There was a general understanding that we were not well and that there was nothing we could do about it. We are choosing to disrupt that narrative.
From The Daily Gamecock, UofSC | Read more
Newberry Observer Publisher Andy Husk and Editor Andrew Wigger accept a proclamation from the City of Newberry declaring Oct. 4-10 as National Newspaper Week.

Industry Briefs

New study will assess the financial state of college newspapers

The University of Florida College of Journalism and Communications recently announced it has received a $30,000 grant from Lumina Foundation to study the financial state of college newspapers, with a focus on editorially independent student-run media and how the COVID-19 pandemic has affected the sustainability of campus journalism.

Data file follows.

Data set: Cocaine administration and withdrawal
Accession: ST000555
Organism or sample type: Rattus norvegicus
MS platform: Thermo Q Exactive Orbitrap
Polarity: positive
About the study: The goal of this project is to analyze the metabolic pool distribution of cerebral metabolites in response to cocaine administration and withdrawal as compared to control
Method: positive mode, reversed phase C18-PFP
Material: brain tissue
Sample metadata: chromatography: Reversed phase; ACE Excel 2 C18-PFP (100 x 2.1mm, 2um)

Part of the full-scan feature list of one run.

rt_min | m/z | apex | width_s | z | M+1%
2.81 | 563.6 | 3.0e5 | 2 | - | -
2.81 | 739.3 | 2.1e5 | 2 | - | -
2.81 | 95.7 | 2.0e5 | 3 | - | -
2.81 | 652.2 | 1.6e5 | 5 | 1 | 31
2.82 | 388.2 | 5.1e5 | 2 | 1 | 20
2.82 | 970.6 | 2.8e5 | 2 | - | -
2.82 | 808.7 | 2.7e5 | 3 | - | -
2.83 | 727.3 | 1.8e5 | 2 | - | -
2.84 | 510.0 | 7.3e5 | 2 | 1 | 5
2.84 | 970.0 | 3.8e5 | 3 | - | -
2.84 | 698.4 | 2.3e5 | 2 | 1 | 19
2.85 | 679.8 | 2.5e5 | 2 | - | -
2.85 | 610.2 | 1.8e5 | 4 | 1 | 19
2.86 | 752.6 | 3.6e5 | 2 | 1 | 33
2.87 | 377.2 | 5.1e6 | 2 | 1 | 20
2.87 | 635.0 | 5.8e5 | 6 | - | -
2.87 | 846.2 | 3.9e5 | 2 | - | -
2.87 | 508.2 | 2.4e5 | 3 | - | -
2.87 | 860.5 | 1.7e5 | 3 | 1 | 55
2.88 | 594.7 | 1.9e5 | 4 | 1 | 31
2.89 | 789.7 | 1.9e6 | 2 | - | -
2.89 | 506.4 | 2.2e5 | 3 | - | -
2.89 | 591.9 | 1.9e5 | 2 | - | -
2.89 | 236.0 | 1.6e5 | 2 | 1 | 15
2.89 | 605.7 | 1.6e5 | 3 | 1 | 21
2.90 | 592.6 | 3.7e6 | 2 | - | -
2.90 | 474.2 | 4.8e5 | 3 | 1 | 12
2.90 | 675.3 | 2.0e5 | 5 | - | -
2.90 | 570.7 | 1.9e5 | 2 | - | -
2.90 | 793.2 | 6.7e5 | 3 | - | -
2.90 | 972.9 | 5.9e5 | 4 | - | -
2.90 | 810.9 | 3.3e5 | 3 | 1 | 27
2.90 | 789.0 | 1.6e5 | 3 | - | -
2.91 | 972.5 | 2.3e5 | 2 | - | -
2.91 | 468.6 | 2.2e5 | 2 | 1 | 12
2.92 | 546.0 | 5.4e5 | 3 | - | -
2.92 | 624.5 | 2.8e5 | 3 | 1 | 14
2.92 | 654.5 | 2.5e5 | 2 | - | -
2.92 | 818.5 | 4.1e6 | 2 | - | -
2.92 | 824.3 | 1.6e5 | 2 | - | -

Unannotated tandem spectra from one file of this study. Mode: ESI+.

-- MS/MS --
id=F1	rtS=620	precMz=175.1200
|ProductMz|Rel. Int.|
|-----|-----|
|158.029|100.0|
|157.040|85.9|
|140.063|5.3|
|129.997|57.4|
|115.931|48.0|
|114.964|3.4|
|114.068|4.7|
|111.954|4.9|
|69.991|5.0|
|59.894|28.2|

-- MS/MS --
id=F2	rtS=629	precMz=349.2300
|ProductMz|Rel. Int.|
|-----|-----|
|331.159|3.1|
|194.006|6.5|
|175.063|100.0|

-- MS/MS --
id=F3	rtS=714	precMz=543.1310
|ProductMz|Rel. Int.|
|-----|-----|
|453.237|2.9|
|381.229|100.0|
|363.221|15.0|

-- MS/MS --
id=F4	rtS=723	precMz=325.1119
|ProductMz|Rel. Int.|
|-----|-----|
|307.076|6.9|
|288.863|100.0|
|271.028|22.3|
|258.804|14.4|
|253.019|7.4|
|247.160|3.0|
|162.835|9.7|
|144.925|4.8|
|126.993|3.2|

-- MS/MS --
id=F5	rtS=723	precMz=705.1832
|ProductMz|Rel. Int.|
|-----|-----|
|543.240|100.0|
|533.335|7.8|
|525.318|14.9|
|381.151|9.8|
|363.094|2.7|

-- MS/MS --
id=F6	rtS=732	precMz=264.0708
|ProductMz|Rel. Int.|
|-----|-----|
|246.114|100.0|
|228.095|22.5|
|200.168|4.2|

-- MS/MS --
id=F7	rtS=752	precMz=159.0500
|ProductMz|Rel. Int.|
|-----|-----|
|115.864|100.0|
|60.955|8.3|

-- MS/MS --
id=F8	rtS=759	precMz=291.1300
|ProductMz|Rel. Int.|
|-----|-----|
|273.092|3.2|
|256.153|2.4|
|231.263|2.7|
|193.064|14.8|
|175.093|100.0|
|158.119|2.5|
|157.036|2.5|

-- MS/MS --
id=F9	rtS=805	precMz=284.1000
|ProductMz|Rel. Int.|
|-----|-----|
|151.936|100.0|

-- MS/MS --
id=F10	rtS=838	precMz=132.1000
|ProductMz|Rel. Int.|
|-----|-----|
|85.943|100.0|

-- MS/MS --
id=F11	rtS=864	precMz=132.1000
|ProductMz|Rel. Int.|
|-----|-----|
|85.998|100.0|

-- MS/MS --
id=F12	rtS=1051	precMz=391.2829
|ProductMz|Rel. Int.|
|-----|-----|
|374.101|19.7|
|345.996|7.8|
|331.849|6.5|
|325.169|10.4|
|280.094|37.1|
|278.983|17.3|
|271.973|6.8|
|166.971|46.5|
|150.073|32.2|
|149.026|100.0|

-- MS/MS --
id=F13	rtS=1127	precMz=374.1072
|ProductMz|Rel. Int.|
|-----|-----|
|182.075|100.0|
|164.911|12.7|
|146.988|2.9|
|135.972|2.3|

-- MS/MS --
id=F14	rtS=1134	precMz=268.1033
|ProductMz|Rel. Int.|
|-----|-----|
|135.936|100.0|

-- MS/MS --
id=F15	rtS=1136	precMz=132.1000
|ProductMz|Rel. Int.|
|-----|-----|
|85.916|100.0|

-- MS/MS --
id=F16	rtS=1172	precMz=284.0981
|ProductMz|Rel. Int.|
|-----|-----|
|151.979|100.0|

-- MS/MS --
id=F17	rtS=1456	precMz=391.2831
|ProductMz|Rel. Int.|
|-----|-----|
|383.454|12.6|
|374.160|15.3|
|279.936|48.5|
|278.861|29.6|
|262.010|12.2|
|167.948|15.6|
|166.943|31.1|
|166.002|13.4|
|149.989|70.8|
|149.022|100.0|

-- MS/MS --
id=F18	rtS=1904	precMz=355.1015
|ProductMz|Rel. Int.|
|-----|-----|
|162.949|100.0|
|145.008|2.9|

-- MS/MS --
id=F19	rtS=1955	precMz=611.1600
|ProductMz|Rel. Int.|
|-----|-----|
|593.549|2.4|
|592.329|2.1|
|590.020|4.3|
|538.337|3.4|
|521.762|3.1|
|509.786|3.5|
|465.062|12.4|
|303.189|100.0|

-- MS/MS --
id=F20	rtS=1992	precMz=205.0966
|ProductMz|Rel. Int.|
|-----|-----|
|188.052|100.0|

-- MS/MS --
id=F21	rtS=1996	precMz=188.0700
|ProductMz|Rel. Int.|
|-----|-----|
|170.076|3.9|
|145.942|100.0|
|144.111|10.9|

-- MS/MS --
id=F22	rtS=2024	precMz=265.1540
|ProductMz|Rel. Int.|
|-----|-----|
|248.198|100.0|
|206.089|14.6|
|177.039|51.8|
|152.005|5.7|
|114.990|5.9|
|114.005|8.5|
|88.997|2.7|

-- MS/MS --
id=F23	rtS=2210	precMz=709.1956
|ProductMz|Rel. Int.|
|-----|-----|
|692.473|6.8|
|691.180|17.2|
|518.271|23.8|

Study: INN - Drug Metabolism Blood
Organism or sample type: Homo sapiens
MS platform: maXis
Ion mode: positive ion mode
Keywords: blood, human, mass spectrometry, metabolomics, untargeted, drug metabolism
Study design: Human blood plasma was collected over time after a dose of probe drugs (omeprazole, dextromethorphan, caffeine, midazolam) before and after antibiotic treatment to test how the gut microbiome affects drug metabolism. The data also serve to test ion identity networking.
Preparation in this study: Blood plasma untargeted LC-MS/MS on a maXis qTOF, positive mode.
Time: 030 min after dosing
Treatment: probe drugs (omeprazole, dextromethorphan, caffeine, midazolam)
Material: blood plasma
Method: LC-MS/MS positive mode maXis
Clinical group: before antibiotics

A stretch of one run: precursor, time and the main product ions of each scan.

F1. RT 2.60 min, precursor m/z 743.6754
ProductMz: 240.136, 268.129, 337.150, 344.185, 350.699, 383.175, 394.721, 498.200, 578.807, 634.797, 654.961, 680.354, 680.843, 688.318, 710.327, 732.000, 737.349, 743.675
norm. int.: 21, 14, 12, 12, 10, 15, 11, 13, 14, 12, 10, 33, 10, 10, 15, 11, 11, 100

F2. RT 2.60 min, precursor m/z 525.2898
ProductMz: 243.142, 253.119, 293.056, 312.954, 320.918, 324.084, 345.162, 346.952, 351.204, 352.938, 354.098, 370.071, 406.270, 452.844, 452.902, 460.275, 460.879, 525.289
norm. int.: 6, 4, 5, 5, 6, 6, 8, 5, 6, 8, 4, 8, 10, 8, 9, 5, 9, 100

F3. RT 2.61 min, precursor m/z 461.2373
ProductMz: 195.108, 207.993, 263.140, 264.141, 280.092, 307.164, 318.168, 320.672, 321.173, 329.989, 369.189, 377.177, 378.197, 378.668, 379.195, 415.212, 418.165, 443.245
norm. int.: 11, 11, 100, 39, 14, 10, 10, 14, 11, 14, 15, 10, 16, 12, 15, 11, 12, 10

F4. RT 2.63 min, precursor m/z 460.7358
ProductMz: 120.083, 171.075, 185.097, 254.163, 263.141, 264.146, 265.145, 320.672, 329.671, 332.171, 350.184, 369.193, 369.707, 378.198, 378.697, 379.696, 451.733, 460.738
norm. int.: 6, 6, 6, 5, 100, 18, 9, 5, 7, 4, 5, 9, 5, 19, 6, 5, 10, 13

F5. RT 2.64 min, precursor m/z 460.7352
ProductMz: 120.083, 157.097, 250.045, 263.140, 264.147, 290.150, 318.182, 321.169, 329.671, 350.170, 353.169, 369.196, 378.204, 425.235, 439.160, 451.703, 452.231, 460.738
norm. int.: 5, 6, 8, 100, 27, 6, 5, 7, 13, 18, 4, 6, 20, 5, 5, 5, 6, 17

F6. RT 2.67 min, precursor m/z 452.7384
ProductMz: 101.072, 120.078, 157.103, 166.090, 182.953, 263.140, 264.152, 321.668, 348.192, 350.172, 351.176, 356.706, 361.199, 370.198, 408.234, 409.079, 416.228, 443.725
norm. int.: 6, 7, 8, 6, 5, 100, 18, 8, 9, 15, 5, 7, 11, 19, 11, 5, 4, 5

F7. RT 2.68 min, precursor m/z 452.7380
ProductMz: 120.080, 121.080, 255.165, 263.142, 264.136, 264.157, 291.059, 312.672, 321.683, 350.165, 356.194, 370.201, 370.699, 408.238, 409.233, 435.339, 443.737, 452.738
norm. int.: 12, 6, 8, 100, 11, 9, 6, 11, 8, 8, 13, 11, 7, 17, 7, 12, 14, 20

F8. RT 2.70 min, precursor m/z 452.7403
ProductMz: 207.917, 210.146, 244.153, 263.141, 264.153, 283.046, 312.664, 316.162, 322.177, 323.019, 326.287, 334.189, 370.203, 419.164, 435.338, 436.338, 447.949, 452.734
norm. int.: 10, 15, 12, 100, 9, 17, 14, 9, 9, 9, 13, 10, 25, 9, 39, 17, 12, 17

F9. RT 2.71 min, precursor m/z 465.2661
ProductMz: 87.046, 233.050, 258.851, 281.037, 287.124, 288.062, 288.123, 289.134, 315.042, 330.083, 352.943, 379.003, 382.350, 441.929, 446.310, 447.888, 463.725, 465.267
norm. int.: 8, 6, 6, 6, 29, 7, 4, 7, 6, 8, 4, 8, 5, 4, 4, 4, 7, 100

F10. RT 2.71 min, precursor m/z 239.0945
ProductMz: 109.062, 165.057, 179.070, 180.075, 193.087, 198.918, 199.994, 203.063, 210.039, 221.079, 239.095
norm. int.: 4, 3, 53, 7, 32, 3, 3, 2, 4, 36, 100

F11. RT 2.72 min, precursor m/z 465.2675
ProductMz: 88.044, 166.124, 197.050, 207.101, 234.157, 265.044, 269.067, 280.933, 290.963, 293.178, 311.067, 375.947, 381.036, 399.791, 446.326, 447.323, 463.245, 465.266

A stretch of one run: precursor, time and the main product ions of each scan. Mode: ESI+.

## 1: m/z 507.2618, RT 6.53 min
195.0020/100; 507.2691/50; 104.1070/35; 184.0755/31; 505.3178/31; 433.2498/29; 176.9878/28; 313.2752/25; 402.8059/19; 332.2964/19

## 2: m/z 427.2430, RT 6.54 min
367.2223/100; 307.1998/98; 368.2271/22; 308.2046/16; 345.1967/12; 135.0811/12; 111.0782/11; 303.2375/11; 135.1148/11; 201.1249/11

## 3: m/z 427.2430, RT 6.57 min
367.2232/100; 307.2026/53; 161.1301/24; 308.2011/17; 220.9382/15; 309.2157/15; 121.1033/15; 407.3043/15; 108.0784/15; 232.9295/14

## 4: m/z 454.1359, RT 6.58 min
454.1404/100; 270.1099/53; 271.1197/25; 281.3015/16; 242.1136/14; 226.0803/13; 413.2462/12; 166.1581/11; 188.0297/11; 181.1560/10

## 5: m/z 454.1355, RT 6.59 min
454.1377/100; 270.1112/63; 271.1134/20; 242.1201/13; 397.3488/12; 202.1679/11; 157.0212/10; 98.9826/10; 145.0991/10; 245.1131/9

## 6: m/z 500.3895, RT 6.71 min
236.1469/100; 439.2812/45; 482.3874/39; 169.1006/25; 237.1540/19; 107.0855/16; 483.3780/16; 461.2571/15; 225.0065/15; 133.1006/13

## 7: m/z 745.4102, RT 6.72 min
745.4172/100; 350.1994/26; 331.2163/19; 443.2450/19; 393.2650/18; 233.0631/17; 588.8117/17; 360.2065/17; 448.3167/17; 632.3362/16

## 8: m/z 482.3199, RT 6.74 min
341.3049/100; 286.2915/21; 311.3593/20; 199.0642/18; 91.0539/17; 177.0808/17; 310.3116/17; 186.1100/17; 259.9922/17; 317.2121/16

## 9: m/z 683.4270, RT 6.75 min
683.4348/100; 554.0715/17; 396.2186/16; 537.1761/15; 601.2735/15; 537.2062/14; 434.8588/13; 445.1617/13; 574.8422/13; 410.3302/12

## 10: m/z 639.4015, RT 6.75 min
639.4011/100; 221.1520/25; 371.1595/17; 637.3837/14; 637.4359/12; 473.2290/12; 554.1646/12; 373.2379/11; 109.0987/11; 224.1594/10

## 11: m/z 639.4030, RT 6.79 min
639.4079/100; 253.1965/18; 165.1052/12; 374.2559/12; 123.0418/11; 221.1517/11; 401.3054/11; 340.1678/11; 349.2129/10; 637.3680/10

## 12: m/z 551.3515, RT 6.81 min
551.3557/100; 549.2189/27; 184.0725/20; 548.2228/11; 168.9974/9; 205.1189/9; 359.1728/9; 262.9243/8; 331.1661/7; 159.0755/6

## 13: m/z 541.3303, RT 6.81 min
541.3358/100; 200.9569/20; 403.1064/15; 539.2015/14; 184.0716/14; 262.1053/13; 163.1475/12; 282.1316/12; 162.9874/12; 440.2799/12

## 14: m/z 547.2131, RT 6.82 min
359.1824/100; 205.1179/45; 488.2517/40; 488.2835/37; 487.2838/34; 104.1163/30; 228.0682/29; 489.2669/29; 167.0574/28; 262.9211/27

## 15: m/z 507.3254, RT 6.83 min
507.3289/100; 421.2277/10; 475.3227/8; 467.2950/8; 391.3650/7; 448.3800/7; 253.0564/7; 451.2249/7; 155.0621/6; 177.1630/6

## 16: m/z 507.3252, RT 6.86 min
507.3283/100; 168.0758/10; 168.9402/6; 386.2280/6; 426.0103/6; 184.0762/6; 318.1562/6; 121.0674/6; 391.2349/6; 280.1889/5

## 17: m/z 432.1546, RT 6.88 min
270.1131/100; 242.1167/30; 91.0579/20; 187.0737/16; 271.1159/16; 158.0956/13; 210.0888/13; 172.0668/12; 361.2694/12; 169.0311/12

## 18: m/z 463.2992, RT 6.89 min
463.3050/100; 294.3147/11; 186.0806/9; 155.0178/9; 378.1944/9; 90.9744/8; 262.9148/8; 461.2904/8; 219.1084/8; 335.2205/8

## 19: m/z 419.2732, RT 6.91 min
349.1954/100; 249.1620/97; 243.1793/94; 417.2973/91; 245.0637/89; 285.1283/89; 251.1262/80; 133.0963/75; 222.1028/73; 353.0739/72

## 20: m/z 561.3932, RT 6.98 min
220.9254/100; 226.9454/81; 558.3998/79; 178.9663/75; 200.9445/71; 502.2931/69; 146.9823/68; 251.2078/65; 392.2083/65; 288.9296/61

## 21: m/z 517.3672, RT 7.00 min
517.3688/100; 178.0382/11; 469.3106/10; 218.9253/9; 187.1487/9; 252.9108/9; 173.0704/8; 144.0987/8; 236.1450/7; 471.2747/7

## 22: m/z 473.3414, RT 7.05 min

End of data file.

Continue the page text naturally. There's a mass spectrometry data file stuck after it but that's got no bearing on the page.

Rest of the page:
COVID-19 has exposed both the fragility of the nation’s local news organizations and the importance of student-run media as front-line providers of essential public health and safety information to college communities. The Washington Post recently called college newspaper editors “the journalism heroes for the pandemic era,” noting that student-run news organizations were “producing essential work from the center of the nation’s newest coronavirus hot spots.”
There is evidence that student media are suffering the same extinction risks as professional news organizations. Recently, editors of the Massachusetts Daily Collegian newspaper at the University of Massachusetts-Amherst launched a crowdfunding donation campaign to erase a $30,000 debt, while campus newspapers elsewhere are selling their buildings, cutting print editions, and eliminating staff salaries to make ends meet.
From the University of Florida | Read more

Opinion: Journalism can do more than report on racial injustice. It can also help solve it.

It’s no accident that the cultural touchstone that’s incited reactionary panic at the highest levels of media and government is a work of journalism.